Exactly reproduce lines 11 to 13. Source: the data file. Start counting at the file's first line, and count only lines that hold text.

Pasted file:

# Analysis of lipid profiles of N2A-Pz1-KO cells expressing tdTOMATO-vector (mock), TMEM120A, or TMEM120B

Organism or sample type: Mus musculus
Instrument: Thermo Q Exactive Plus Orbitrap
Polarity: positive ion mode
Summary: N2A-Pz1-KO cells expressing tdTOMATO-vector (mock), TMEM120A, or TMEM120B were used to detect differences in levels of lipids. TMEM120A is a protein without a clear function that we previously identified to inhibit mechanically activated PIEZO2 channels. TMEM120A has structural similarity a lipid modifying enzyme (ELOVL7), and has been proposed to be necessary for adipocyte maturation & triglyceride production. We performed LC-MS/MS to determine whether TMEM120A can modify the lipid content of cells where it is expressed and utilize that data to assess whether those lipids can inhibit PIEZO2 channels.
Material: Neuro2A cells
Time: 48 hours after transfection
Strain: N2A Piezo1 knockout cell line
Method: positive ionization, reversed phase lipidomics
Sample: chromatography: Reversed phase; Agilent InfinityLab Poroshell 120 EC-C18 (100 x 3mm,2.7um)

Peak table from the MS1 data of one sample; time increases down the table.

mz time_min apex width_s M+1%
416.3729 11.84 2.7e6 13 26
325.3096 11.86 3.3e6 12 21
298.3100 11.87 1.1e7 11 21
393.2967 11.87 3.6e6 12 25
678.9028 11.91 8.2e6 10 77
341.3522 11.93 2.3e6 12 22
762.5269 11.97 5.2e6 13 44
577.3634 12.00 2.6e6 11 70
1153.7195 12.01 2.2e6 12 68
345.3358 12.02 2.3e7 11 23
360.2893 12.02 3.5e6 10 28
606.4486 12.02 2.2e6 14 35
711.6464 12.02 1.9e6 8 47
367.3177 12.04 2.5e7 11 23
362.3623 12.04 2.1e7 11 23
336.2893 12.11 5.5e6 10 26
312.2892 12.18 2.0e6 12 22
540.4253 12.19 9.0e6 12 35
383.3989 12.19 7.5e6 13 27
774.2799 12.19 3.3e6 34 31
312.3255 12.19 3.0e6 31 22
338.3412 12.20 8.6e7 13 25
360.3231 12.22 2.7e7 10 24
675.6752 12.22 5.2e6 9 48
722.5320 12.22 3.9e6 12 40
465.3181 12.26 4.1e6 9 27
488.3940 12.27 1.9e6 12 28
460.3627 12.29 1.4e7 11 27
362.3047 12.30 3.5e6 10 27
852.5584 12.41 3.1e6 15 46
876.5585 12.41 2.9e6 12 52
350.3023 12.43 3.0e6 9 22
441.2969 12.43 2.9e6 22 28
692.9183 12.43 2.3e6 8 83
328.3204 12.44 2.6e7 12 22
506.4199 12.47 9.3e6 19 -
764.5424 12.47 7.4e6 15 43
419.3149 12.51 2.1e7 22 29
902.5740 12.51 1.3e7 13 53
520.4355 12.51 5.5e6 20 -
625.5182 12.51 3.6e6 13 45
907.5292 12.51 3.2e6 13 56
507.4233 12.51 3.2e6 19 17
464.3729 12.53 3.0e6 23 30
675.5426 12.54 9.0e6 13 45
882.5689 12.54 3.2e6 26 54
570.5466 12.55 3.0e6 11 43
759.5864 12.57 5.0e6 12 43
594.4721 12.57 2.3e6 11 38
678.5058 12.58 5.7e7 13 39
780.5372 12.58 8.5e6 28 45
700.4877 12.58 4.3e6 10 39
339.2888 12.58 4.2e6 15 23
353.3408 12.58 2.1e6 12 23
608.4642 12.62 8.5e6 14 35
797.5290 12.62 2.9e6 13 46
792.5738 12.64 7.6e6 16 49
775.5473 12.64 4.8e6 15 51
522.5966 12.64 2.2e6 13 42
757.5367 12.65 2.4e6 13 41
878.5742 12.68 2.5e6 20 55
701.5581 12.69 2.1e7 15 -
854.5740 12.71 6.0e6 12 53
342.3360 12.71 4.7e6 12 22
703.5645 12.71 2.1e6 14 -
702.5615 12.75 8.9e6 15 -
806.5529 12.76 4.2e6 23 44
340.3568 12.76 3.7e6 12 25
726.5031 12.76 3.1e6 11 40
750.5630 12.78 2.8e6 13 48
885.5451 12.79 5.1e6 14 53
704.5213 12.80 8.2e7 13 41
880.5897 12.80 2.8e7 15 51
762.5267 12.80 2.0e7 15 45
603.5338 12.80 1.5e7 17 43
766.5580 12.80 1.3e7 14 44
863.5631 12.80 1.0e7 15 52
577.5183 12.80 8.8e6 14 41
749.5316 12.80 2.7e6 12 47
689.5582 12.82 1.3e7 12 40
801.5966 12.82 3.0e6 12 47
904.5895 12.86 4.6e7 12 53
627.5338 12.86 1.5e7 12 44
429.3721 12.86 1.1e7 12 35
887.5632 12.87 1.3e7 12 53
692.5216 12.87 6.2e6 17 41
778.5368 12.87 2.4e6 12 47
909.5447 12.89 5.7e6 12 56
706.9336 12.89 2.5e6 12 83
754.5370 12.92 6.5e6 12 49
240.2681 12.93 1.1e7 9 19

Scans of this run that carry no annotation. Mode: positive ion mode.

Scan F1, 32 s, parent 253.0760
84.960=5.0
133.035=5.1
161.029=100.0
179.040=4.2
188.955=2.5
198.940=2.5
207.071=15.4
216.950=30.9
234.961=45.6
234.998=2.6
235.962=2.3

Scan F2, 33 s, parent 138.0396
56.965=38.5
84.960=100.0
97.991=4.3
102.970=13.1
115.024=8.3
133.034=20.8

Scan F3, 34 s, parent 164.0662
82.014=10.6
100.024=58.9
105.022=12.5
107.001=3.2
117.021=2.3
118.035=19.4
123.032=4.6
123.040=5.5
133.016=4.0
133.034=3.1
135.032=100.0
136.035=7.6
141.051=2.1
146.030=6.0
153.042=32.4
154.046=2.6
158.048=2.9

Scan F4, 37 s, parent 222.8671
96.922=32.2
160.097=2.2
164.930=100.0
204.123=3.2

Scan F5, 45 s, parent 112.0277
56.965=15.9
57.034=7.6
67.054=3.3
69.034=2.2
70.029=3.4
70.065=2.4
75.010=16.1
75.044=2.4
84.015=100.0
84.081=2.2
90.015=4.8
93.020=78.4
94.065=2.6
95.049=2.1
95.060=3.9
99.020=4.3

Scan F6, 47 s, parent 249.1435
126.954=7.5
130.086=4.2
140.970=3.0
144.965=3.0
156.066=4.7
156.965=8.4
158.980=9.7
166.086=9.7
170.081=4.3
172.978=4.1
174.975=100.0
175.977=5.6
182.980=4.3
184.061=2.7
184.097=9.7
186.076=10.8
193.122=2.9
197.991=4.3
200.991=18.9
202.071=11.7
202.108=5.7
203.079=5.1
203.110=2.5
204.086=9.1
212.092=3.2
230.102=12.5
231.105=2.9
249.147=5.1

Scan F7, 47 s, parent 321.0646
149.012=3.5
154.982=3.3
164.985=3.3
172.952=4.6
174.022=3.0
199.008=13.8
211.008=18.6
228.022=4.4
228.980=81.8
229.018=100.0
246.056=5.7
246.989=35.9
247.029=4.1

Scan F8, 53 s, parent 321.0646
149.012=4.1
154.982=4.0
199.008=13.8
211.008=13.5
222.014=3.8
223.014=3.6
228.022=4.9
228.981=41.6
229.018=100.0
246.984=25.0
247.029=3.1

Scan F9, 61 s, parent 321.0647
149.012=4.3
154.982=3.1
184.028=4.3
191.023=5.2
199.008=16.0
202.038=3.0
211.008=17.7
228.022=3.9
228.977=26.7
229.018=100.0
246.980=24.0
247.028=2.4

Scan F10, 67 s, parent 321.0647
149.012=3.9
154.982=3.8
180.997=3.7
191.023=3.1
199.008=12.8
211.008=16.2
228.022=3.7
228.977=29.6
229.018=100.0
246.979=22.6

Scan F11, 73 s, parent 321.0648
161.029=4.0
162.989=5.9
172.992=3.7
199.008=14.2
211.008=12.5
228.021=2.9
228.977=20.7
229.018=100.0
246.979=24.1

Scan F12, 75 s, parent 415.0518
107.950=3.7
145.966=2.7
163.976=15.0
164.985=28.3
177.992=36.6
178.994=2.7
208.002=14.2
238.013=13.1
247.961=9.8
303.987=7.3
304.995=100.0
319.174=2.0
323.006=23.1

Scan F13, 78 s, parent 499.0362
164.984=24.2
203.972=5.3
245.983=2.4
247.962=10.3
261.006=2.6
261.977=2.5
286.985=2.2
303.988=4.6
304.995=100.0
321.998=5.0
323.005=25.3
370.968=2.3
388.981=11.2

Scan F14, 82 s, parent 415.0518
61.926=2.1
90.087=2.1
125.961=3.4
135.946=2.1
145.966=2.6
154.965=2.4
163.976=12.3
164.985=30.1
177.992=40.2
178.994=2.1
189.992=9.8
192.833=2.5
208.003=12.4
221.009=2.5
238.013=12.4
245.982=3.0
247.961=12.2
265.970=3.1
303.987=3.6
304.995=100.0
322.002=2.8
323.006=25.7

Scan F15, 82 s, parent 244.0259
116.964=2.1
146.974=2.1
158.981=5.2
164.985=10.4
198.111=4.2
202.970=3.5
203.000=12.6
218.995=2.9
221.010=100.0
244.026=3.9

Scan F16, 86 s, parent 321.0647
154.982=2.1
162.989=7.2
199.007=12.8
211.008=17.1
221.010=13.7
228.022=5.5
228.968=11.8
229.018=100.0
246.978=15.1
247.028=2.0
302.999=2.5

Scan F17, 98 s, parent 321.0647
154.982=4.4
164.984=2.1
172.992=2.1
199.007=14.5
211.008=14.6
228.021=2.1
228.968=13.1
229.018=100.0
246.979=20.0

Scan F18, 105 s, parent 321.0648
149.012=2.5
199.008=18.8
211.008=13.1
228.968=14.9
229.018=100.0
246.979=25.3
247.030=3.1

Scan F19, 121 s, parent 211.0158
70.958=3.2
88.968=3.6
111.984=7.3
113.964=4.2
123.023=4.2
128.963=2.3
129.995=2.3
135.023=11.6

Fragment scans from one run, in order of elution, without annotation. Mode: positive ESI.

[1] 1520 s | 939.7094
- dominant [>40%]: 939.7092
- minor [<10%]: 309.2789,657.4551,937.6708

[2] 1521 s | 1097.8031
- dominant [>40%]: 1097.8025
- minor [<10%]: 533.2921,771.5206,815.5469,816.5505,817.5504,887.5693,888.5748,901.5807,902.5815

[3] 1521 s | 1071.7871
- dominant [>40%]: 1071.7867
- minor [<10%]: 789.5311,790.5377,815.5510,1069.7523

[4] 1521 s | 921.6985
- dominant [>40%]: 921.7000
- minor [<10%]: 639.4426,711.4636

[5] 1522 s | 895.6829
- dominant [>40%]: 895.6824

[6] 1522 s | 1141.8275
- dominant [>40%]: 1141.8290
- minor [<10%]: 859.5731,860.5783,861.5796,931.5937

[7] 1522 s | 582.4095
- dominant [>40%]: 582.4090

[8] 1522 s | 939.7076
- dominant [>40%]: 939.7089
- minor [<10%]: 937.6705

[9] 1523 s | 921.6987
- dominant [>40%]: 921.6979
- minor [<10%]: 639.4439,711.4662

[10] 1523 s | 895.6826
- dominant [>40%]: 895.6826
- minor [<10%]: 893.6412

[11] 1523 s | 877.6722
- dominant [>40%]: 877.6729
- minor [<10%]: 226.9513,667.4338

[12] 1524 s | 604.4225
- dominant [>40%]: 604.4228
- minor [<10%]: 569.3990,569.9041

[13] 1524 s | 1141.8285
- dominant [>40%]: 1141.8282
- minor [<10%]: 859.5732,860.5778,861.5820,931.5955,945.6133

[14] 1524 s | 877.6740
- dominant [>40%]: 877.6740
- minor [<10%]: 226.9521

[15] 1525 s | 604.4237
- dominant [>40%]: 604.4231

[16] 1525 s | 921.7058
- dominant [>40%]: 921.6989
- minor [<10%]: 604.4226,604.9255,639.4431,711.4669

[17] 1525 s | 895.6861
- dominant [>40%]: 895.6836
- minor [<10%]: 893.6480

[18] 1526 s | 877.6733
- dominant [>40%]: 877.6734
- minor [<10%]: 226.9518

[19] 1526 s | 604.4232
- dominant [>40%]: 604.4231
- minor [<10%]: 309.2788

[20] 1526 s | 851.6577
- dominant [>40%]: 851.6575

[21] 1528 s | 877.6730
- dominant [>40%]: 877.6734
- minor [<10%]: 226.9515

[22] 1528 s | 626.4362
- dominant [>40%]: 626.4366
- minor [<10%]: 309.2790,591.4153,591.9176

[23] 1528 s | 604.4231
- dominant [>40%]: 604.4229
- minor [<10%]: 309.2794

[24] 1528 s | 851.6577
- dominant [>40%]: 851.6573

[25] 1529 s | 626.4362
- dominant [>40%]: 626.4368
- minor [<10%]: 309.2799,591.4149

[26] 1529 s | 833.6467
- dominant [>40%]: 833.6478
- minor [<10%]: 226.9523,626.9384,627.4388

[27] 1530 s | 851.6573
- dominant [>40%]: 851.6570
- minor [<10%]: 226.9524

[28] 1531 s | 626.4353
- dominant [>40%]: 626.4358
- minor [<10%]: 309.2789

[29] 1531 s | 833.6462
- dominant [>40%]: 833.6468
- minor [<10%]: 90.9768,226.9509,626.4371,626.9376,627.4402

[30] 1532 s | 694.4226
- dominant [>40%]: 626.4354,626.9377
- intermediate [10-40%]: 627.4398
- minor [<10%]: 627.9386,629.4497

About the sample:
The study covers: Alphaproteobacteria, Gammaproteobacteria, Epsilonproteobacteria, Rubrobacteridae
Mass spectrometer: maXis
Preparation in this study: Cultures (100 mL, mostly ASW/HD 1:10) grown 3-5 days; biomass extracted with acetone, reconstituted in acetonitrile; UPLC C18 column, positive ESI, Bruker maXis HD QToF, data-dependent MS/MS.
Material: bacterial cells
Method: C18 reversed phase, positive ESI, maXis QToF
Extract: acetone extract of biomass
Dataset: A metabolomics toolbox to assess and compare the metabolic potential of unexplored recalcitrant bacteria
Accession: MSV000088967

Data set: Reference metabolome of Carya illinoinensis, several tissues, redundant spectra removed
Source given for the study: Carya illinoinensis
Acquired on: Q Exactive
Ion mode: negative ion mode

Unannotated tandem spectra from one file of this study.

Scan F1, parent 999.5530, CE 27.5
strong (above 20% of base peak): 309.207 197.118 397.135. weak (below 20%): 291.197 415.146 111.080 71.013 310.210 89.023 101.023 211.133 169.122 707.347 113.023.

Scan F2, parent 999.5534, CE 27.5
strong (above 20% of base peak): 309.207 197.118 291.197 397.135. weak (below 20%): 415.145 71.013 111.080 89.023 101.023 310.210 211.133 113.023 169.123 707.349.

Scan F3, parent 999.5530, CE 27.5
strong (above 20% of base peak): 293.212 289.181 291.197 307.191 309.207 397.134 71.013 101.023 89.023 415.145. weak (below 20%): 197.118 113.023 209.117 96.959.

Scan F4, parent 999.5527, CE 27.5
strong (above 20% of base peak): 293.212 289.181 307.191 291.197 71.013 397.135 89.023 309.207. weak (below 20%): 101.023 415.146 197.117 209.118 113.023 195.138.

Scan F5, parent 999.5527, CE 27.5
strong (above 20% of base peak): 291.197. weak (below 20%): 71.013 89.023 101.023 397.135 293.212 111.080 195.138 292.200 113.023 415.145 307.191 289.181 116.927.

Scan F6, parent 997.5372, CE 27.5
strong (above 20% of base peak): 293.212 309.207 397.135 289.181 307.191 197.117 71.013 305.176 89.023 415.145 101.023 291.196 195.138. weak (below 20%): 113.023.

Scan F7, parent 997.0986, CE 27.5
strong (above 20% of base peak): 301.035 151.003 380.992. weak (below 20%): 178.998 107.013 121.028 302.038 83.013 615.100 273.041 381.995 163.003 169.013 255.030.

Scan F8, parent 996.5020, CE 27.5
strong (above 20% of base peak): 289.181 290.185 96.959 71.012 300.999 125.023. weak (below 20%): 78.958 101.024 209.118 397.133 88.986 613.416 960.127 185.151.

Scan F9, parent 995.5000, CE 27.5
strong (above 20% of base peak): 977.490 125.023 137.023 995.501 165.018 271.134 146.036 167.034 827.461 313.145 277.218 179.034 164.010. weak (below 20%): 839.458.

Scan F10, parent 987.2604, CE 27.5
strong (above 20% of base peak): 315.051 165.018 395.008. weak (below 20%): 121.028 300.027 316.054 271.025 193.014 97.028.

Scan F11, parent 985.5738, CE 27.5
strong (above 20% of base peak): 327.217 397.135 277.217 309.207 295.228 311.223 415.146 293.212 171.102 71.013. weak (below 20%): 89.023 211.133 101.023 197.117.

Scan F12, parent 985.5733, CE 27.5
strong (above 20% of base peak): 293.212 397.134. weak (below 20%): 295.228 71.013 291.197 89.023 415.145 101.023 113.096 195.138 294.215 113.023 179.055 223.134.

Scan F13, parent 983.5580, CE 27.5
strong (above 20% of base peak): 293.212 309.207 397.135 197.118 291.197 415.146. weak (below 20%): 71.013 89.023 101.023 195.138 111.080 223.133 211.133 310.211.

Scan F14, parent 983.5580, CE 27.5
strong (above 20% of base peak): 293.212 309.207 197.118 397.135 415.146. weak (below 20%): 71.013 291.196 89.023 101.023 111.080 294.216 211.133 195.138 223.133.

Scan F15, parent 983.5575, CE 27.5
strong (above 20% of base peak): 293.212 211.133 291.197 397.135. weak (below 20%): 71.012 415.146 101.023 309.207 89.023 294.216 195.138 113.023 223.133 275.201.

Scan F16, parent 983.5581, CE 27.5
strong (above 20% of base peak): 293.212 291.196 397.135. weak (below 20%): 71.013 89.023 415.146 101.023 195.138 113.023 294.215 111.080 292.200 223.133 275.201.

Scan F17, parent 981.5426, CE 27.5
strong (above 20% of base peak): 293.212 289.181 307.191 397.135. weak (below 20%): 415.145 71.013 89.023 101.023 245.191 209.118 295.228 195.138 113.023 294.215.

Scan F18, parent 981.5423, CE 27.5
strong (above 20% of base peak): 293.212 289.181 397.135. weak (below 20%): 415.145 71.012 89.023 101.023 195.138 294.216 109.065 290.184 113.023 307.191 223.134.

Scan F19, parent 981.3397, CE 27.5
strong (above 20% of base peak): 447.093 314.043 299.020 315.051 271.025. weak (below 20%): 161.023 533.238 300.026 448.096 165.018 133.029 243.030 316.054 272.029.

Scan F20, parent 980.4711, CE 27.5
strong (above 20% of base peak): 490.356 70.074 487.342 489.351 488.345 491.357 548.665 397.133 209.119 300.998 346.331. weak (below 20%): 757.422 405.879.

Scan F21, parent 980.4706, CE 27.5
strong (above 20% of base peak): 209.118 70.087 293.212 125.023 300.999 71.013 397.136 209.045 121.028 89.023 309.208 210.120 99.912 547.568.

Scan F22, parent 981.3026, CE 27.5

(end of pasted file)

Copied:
Peak table from the MS1 data of one sample; time increases down the table.

mz time_min apex width_s M+1%
416.3729 11.84 2.7e6 13 26